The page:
Power lines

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Artificial intelligence, electric cars, industrial trends and the transition to green energy will create unparalleled demand for electrical power, says Morten Springborg, global thematic specialist at C WorldWide Asset Management.

Springborg said opportunities will present themselves to those who invest in the build-out of the global electrical grid.

“The uncertainties about how big this is going to be are huge, but we are definitely going to need a lot more electricity,” he said.

He described grid upgrades as a “super-theme” that supports other subthemes, such as the growing demand for electric cars, a supply chain reshoring trend in the U.S., the move to higher-consumption electric heating over traditional heat pumps, and a rising reliance on electrical power in industrial settings.

Above all, he said, artificial intelligence (AI) could be one of the biggest drivers of the electrification theme.

Beyond the first-order beneficiaries from AI technology like chip designers and manufacturers, there are a handful of so-called hyperscalers like Amazon Web Services (AWS), Alphabet Inc. and Microsoft Corp. that will require tremendous amounts of electricity to bring to life their visions of data mining, productivity enhancement, humanoid robots and industrial automation.

Analysts have estimated that by the end of the decade, generative AI could consume up to 10% of U.S. electricity.

Until last year, electricity consumption in the U.S. was flat for decades, Springborg said.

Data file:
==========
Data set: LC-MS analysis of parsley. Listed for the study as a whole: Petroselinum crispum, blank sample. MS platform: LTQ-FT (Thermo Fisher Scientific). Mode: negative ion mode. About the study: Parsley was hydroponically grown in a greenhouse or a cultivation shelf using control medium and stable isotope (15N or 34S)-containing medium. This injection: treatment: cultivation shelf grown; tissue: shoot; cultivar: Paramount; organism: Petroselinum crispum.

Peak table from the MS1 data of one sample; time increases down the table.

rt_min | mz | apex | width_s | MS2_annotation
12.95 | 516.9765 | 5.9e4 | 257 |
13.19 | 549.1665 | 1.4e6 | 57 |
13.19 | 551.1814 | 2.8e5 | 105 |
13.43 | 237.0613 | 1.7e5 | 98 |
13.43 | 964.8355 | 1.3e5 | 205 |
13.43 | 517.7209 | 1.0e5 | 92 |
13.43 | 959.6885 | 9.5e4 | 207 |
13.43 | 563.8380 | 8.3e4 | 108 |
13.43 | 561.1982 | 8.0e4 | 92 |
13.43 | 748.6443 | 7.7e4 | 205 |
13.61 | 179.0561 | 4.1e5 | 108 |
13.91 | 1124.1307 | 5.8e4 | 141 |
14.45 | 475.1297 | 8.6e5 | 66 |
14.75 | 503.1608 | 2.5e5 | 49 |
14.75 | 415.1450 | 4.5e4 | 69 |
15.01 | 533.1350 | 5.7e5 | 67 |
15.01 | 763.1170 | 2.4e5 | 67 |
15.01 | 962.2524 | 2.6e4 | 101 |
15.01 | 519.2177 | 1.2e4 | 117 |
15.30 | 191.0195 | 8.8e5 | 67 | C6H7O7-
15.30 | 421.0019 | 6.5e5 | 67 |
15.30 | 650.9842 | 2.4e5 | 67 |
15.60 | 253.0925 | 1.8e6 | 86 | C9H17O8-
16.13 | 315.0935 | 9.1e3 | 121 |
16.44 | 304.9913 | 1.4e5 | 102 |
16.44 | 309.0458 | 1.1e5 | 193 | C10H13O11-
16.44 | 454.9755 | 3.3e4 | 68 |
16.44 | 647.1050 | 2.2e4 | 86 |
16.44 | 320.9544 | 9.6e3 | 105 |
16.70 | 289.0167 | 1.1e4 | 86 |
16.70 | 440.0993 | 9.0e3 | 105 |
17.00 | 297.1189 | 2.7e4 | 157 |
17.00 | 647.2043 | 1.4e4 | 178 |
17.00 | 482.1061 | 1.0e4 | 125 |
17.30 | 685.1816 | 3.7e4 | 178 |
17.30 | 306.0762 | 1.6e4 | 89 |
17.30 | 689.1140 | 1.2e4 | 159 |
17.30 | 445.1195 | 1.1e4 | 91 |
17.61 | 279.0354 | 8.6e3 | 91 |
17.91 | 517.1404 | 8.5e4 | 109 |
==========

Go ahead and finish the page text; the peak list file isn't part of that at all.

Globally, electricity is expected to constitute 40% of all energy consumed by 2050. That would be up dramatically from the current 20%.

“It is all part of the energy transition,” he said. “We electrify as much as possible because it is much more efficient, energy wise. And that means that all businesses that are exposed to the electrical grid will need to ramp up investments.”

Indeed, access to sufficient, reliable power is so important that several global corporations, including Microsoft and AWS, have announced plans to purchase or build their own nuclear power generating plants.

“The grids that we operate globally today were basically built out in the years after World War Two,” he said. “For the last 30 years, we have been talking about the need for upgrades of the electrical grid and nothing has happened.”

Springborg said over the last two or three years, companies exposed to the build-out of grids have seen “an explosion in their order books.”

“We’re talking cabling, we’re talking about transformer stations, substations, etc.,” he said. “If you go out now and order a transformer station, you’re going to wait two or three years before you can get it. If you want to have subsea cabling for a wind farm, it’s going to take you between five and 10 years before you have it.”

This constraint could slow the deployment of AI, he added.

As an interim solution — before the creation of a more robust electrical grid or private nuclear power stations — he expects a revival in natural gas power stations.

“Natural gas is much better than coal. It’s approximately half as polluting — CO2 wise — as natural gas,” he said.

More to the point, the biggest energy consumers must solve the immediate problem of unstable electrical grids.

“The quickest way you can do that today is actually to build new natural gas-powered stations,” he said. “I can see that becoming a stronger thematic subtheme of electrification in the years ahead.”


This article is part of the Soundbites program, sponsored by Canada Life. The article was written without sponsor input.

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